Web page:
WHICH actually reminded me how arbitrary relationships can be. FJ loved his wife because she saved him. PJ probably could have loved and married Emily Blunt for similar reasons. It didn’t really matter who it was because both relationships helped them change for the better.

  • oh fuck I realized that the thing where PJ kills FJ is how FJ even lives to be 30 years older, but I’m still kinda huh? about it. no sense in thinking too hard about it though guess.

  • yeah, that scene was FJ’s original memory of how it went down, basically. when he went back, he changed that on purpose, and that’s when the two timelines diverged.

    i meant care about emily blunt as a character, like, a little scene that would give us a reason for her to be less than just a 2-dimensional protective mother type. my personal opinion is that johnson just sucks at writing women, but he’s awesome enough at everything else that i can look past it.

  • Oh! I’ve seen this one, too, now! Very fun. Here’s some things I liked: (SPOILERS ABOUND)

    1) How Joseph Gordon-Levitt looked like Bruce Willis, but really he looked more like a fucked-up dandy.

    2) How Joseph Gordon-Levitt absolutely nailed sounding like Bruce Willis.

    3) The way this era of Bruce Willis has become a sort of parody of himself and it’s just like “Oh yeah, definitely this guy is unstoppable and will pile up bodies like he’s a goddamn nightmare. Duh.”

    4) That the filmmaker didn’t bother getting into the intricacies of time-travel. The diner scene where Willis says that thing about straws and diagrams had me wondering if they did actually write a scene explaining time-travel and were like “Fuck it, let’s just have Bruce Willis say something clever and dismissive.”

    5) Oh man, remember when that kid got shot in the face? Most movies would cut away when a child gets a bullet in the face (even if it just clips him). But this movie? No. It’s gritty. You get the impact head jerk and everything.

    Stuff I scratched my head at a bit:

    1) I also found the body limb removal scene unsettling (where future Seth starts losing body parts because past Seth is getting them chopped or whatever). Then I was like, “Hey, why would the bad guys even do this? They can just kill past Seth and future Seth dies, too.” Loop closed. I don’t know?

    2) Movie wrapped up REALLY quick. It’s like the movie had these intricate and difficult pieces where it’s like not everyone can get their way and all of a sudden… very quick bail out. I’m just not exactly sure why Joseph Gordon-Levitt’s character pulls a martyr routine. Being with what’s-her-face makes him realize there are bigger things than him? I don’t know.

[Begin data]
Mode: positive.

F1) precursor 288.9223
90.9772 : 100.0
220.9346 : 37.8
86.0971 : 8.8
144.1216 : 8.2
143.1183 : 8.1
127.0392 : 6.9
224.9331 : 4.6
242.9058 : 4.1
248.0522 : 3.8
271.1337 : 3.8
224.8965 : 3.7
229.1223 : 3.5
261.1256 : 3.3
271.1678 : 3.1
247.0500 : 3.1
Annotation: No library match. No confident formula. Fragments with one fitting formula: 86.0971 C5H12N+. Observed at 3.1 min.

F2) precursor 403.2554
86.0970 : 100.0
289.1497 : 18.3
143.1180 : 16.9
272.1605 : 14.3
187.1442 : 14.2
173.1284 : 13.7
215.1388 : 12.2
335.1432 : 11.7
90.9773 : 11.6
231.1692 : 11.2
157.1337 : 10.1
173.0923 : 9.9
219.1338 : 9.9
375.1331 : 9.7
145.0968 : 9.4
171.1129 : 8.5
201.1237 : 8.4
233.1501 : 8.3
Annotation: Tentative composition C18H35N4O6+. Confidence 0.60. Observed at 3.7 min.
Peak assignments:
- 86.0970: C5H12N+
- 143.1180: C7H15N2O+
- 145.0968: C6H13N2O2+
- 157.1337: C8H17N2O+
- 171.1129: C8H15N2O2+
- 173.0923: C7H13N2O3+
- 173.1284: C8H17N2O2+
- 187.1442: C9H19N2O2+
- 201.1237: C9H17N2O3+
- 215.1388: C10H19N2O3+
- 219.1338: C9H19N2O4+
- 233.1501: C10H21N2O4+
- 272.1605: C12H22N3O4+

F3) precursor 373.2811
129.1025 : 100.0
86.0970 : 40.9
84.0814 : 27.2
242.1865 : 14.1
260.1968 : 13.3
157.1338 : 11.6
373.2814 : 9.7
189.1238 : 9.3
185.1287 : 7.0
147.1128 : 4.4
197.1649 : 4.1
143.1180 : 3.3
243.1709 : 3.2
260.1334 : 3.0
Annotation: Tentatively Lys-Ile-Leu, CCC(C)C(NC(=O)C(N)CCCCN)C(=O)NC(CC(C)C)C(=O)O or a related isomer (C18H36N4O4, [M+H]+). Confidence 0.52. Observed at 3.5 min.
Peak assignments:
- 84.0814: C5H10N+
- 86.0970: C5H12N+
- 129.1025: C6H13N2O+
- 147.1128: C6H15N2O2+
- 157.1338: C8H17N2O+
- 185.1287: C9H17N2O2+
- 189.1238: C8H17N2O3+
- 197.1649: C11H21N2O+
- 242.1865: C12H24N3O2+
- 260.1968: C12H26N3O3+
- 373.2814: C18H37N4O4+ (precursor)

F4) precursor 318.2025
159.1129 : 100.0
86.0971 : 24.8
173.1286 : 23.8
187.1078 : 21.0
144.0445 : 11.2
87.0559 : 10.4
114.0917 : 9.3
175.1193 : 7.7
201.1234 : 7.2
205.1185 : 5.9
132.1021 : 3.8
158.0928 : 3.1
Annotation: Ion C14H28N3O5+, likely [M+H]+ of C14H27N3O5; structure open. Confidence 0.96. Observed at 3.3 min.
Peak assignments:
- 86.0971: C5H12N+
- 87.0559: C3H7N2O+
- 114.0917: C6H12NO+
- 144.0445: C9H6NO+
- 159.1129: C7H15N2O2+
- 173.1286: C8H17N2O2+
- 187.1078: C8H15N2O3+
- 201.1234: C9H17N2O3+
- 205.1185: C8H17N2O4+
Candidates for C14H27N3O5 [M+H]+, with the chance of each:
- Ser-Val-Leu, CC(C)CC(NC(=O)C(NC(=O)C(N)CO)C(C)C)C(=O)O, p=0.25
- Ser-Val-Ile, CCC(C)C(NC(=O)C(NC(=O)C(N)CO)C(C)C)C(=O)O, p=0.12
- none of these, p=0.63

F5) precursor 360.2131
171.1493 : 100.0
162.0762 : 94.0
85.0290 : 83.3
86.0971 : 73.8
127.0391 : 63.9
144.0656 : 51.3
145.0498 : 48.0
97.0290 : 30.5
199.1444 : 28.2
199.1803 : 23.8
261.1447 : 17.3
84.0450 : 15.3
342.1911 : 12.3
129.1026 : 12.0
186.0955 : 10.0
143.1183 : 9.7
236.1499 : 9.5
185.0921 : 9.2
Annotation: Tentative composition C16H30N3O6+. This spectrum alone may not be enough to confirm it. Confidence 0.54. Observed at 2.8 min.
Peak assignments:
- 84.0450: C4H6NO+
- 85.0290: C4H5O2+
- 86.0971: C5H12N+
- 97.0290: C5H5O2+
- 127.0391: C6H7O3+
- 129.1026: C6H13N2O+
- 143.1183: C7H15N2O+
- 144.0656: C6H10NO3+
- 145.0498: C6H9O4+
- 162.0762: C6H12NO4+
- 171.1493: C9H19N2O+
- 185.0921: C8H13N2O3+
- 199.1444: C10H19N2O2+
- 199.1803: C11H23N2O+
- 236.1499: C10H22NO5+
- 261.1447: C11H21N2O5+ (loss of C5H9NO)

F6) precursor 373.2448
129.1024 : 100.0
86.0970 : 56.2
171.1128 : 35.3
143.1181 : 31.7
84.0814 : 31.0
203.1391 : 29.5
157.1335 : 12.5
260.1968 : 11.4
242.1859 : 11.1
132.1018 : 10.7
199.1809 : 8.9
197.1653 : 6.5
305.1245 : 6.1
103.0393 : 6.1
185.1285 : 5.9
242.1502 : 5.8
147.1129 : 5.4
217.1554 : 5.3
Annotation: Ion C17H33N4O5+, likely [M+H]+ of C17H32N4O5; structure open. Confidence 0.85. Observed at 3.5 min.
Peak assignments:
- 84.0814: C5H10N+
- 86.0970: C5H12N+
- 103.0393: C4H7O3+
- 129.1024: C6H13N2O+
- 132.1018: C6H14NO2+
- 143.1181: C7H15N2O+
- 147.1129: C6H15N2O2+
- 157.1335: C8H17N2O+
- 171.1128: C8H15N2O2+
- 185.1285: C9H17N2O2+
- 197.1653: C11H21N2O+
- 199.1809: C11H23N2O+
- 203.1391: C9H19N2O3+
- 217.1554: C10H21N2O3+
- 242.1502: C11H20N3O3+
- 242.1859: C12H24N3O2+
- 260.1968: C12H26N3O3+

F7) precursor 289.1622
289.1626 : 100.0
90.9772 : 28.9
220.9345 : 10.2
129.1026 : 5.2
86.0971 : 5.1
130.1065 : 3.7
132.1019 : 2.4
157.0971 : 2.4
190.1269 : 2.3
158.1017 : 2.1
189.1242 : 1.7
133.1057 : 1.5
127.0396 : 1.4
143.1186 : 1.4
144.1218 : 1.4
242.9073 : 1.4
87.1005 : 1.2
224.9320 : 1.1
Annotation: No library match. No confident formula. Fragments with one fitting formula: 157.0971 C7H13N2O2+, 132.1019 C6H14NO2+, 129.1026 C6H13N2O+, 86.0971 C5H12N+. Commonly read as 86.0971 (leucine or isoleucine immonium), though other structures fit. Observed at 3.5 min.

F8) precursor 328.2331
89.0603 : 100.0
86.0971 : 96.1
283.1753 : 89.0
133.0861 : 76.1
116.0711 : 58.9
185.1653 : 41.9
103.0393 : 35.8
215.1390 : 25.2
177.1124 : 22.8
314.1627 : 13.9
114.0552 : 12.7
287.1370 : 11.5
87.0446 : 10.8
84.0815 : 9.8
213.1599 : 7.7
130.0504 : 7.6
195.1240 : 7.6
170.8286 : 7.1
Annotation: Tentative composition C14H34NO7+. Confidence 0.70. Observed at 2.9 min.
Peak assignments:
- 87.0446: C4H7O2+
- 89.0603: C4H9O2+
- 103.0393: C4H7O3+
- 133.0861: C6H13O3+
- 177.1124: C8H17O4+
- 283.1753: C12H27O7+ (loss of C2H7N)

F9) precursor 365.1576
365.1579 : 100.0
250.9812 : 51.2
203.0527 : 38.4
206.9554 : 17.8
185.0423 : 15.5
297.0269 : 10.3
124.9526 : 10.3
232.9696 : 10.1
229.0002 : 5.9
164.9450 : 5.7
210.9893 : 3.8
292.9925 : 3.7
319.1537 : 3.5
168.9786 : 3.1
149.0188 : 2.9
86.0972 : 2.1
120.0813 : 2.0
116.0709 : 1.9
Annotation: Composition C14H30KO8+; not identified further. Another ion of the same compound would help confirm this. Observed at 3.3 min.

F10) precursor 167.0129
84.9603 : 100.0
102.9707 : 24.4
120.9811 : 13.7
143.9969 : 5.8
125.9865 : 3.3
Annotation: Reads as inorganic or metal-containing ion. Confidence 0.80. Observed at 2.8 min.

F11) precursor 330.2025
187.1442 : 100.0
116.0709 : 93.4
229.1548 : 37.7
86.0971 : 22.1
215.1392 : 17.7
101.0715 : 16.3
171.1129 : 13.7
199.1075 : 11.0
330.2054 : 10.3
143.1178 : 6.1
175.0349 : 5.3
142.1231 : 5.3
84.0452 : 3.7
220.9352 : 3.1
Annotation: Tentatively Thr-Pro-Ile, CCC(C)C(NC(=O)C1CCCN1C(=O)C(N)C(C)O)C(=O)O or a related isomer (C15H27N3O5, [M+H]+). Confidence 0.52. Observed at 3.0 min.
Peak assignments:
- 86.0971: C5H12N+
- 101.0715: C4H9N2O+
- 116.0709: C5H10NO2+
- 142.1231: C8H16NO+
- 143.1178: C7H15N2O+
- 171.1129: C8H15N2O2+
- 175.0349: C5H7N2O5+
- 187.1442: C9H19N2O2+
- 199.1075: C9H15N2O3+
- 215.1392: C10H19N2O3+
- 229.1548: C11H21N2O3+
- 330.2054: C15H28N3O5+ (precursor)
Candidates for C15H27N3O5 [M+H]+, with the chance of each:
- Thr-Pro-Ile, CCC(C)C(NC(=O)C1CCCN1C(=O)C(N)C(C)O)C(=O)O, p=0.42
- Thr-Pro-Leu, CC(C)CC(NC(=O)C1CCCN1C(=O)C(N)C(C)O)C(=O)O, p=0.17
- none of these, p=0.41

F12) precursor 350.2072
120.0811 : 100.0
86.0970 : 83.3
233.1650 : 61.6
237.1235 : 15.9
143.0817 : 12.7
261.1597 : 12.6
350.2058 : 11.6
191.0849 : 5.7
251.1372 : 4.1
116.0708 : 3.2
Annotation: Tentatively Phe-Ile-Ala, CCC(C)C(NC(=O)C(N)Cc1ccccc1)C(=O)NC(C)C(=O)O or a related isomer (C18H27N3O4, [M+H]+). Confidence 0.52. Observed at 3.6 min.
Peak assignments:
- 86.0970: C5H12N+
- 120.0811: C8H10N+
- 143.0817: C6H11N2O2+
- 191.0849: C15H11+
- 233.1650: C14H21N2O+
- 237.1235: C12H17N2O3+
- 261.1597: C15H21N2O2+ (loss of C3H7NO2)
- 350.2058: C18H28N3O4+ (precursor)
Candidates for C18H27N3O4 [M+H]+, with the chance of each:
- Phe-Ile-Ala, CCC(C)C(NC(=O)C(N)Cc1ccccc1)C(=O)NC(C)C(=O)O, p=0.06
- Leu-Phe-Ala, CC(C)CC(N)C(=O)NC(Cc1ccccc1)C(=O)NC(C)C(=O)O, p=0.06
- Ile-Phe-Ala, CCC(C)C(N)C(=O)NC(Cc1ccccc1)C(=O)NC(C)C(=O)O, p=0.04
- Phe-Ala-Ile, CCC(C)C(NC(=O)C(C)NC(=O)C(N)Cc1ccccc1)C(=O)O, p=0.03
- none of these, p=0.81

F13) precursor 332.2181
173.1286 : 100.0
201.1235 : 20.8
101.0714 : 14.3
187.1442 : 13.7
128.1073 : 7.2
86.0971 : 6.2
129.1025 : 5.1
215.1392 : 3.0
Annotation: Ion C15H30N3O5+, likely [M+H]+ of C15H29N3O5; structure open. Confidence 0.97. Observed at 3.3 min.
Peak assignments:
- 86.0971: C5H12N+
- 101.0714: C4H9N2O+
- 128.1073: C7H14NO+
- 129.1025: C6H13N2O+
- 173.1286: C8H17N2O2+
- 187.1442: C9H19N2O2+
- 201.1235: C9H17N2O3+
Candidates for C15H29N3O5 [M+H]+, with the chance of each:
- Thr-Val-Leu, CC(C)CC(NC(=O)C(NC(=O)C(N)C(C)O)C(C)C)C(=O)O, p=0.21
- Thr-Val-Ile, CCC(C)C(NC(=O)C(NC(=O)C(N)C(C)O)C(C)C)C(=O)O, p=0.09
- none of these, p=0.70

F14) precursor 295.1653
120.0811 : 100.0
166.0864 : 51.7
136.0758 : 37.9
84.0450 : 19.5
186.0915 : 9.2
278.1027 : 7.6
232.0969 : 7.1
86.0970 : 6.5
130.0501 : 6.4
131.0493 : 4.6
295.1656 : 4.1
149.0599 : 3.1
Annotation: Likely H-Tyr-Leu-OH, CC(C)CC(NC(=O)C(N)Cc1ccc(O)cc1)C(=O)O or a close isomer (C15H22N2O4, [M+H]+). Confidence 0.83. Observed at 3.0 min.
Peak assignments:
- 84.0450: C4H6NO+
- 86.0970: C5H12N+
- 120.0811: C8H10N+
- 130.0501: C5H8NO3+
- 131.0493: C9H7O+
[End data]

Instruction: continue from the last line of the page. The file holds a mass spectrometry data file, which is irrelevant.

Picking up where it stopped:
Mostly, it was charming and I was totally glad I saw it. Sorry my post ended up being super long! Cheers!

  • but like what if you live in an apartment building where the rainmaker child is one of the tenants?

  • Captain said: 1) I also found the body limb removal scene unsettling (where future Seth starts losing body parts because past Seth is getting them chopped or whatever). Then I was like, “Hey, why would the bad guys even do this? They can just kill past Seth and future Seth dies, too.” Loop closed. I don’t know?

    They mentioned that this was making “too big of a change” or something like that. Which raises some questions in and of itself, but one of the rules of time travel in the movie is that you can’t make such drastic changes, or at least that it’s a really bad idea.

    2) Movie wrapped up REALLY quick. It’s like the movie had these intricate and difficult pieces where it’s like not everyone can get their way and all of a sudden… very quick bail out. I’m just not exactly sure why Joseph Gordon-Levitt’s character pulls a martyr routine. Being with what’s-her-face makes him realize there are bigger things than him? I don’t know.

    I think it was mostly seeing himself, his own life, in the kid. Wanting to stop the cycle of violence that has lead him to the place where he is, along with the one that would lead to the kid becoming the Rainmaker.

  • Hoshi said: far and away the best bit of the film was when the kid has the bad dude up in the air slowly exploding - which in itself was cool - and everyone in the theatre gasped and then the guy behind me leaned over to his friend and said, with a tone of convincing surprise, “is this based on a true story?”

    I finally got to see the movie last night, and loved it immensely, so I just now opened the thread; despite my great affection for the movie, the above is still head and shoulders above anything in the film itself.

  • Also, after hearing coldforge talk about how unrelentingly grim it is, I was pleasantly surprised by how palatable it was, overall. In fact, I now I kinda wanna re-watch the grimmest film I’ve ever seen, Peter Watkins’s The War Game.

  • So good!

  • What Jed’s trying to say is that he admires Looper’s commitment to community service.